• Water

46
The Acquisition and Transmission of Infectious
Agents
  • Communicable disease when an infected host can
    transmit the infectious agent to another host and
    establish infection in that host
  • Transmission can be direct or indirect
  • Contagious agent highly communicable
  • Noncommunicable disease does not arise through
    transmission of the infectious agent from host to
    host
  • Acquired through some other, special circumstance
  • Compromised person invaded by his or her own
    microbiota
  • Individual has accidental contact with a microbe
    in a nonliving reservoir

47
Patterns of Transmission in Communicable Diseases
Figure 13.11
48
Transmission
  • Contact transmission
  • Indirect transmission
  • Vehicle any inanimate material commonly used by
    humans that can transmit infectious agents (food,
    water, biological products, fomites)
  • Contaminated objects (doorknobs, telephones,
    etc.)
  • Food poisoning
  • Oral-fecal route
  • Air as a vehicle
  • Indoor air
  • Droplet nuclei
  • Aerosols

49
Figure 13.12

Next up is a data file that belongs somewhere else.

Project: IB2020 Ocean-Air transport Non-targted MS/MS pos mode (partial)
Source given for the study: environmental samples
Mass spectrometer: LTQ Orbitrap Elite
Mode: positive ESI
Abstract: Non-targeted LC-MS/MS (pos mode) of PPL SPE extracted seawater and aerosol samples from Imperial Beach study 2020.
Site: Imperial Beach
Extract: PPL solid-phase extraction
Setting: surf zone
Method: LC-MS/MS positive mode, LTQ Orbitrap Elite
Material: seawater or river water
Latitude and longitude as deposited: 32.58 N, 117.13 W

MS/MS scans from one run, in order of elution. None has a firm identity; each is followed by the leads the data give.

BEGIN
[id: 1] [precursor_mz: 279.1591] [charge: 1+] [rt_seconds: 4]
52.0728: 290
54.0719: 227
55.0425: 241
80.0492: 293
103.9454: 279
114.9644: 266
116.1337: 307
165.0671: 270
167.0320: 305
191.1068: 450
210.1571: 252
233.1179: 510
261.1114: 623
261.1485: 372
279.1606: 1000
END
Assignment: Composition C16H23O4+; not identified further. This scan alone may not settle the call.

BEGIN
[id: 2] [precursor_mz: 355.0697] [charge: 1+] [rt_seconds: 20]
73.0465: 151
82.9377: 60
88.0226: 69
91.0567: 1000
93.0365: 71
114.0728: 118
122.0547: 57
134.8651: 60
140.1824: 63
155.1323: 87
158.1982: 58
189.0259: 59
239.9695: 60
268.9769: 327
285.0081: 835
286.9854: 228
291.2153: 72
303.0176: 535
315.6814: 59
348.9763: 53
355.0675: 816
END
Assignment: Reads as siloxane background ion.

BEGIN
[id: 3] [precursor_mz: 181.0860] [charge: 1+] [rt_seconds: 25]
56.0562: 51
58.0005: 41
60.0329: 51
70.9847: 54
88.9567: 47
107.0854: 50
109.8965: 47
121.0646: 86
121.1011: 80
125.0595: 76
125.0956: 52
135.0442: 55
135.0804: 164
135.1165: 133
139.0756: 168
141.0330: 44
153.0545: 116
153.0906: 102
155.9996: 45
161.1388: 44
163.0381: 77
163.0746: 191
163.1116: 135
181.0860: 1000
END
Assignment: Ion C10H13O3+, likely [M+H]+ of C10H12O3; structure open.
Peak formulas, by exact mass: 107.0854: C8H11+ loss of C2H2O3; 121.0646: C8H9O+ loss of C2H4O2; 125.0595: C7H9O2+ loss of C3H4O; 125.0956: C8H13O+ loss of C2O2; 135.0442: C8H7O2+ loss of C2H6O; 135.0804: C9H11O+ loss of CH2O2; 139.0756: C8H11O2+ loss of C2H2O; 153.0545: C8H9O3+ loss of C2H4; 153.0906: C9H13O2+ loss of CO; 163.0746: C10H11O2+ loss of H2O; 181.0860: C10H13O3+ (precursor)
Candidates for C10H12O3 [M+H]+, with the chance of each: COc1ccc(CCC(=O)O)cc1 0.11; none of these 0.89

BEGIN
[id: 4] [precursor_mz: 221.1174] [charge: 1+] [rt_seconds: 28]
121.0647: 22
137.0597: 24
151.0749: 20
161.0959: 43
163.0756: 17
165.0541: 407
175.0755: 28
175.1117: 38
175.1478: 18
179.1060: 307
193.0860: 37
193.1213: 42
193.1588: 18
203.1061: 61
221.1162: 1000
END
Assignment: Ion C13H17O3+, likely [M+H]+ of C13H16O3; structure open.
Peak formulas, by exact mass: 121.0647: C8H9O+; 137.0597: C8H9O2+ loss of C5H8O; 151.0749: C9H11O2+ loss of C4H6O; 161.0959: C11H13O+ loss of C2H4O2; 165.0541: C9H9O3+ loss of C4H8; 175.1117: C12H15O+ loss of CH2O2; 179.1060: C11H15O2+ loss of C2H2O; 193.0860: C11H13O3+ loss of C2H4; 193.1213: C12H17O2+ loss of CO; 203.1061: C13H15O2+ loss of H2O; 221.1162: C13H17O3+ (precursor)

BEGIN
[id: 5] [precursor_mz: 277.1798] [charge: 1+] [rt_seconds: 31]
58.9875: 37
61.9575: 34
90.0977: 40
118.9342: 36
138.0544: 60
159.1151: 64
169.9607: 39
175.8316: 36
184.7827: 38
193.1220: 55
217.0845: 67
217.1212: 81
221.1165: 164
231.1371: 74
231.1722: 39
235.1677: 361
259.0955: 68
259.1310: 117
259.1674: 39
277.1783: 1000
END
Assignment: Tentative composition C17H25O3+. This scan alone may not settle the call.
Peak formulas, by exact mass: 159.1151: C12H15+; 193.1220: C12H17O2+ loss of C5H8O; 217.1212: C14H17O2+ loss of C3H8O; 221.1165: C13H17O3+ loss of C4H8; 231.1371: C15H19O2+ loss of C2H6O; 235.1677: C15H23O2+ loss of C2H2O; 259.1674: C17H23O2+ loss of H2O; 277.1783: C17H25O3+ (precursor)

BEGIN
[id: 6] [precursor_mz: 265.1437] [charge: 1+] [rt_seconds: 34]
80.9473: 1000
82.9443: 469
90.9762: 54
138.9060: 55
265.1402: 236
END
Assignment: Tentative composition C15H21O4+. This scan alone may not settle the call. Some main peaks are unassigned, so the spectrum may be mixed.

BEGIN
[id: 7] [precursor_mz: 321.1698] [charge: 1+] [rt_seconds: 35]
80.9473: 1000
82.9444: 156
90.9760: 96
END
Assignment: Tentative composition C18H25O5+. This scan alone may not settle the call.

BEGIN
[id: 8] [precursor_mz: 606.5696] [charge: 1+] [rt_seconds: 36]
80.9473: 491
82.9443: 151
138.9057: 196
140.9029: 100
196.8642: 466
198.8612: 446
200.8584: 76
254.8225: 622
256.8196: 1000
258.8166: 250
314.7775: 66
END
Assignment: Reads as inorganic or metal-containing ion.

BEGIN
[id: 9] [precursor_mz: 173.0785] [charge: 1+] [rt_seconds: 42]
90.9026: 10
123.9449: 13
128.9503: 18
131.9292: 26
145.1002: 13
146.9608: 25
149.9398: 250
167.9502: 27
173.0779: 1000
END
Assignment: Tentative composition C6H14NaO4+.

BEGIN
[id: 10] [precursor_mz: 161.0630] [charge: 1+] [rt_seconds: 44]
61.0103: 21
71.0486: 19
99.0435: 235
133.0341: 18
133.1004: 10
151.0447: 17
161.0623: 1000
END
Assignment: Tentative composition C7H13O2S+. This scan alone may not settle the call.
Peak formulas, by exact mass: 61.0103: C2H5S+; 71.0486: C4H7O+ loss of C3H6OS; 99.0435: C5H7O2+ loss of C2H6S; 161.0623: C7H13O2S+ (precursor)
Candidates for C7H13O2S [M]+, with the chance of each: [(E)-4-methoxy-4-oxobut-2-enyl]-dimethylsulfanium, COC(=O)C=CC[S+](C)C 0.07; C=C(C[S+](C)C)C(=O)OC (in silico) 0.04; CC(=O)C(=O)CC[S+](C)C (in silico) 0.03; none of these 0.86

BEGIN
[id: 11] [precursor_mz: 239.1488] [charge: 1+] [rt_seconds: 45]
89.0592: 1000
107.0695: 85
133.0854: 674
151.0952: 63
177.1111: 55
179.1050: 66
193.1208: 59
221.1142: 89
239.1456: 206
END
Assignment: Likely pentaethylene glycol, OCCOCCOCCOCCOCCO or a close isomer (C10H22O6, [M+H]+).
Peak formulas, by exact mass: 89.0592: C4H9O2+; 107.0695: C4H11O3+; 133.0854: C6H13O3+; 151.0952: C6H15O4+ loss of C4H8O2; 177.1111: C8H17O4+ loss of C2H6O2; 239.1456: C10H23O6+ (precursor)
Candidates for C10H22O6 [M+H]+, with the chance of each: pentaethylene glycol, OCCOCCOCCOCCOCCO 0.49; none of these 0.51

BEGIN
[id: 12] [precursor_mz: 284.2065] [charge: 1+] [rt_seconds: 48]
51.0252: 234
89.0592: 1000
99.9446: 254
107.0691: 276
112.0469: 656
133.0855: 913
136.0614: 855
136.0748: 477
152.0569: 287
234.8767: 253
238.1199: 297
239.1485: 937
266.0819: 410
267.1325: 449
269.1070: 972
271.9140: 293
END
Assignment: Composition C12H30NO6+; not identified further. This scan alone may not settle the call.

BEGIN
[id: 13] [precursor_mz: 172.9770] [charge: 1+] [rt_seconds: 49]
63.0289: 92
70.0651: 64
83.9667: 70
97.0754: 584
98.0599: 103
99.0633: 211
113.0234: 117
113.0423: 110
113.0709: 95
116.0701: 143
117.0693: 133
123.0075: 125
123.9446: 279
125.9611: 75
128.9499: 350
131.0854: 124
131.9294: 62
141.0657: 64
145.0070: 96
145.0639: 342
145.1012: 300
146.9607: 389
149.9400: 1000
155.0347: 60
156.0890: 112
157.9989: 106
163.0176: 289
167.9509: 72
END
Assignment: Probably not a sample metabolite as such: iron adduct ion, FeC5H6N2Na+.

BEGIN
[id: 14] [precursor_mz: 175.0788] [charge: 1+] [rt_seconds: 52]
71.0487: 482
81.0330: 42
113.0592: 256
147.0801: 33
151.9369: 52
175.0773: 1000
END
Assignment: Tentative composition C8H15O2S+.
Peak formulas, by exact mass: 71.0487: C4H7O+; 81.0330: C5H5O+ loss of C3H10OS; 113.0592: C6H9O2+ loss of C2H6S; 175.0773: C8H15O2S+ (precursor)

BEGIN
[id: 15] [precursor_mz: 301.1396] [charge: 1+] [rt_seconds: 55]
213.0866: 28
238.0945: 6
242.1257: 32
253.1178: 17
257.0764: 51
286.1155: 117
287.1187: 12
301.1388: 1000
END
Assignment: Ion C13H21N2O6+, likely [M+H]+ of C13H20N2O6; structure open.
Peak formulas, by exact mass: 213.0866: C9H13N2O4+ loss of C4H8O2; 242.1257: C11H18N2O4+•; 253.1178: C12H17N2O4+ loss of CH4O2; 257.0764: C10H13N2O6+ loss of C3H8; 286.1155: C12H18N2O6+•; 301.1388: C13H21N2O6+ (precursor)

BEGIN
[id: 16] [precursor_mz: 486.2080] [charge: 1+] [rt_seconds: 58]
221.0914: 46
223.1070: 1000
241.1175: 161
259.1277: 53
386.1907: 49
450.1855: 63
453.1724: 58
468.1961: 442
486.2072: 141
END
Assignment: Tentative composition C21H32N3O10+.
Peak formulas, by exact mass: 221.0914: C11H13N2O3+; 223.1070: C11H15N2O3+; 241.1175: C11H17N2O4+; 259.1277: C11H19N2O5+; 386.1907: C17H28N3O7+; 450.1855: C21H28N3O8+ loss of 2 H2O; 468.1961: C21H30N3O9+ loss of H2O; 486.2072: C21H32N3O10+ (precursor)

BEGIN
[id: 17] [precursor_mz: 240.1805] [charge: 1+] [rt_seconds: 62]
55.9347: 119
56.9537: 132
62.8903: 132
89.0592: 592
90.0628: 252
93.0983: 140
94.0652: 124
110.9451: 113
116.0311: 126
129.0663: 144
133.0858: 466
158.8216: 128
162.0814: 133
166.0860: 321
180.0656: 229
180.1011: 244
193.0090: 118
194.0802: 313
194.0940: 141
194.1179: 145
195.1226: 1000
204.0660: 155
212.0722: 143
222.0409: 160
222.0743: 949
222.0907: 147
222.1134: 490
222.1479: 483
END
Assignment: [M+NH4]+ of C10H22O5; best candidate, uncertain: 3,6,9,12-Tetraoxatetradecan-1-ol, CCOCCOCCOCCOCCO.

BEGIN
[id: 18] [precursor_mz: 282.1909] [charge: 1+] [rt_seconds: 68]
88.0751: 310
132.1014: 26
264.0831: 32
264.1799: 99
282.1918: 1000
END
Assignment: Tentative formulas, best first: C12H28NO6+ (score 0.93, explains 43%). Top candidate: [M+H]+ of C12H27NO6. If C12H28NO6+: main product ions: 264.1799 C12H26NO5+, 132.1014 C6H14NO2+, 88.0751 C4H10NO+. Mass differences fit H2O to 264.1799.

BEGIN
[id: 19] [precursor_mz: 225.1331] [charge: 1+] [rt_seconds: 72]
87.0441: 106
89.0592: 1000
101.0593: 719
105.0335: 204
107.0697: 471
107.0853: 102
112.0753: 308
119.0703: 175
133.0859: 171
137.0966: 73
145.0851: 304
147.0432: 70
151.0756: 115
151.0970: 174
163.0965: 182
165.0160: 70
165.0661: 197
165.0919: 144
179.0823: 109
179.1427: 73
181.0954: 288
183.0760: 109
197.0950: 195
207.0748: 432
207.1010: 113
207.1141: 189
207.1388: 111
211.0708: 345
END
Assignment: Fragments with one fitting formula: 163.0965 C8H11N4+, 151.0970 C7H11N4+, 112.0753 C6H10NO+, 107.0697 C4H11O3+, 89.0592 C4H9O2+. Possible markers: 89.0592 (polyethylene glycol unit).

50
Nosocomial Infections The Hospital as a Source
of Disease
  • Nosocomial infections infectious diseases that
    are acquired or develop during a hospital stay
  • 2-4 million cases a year
  • The importance of medical asepsis

51
Figure 13.13
52
Universal Blood and Body Fluid Precautions
  • Universal precautions (UPs) guidelines from the
    Centers for Disease Control and Prevention
  • Assume that all patient specimens could harbor
    infectious agents
  • Include body substance isolation (BSI)techniques
    to be used in known cases of infection

53
Which Agent is the Cause? Using Kochs
Postulates to Determine Etiology
  • Etiologic agent the causative agent
  • Robert Koch developed a standard for
    determining causation that would stand the test
    of scientific scrutiny

54
Figure 13.14
55
Kochs Postulates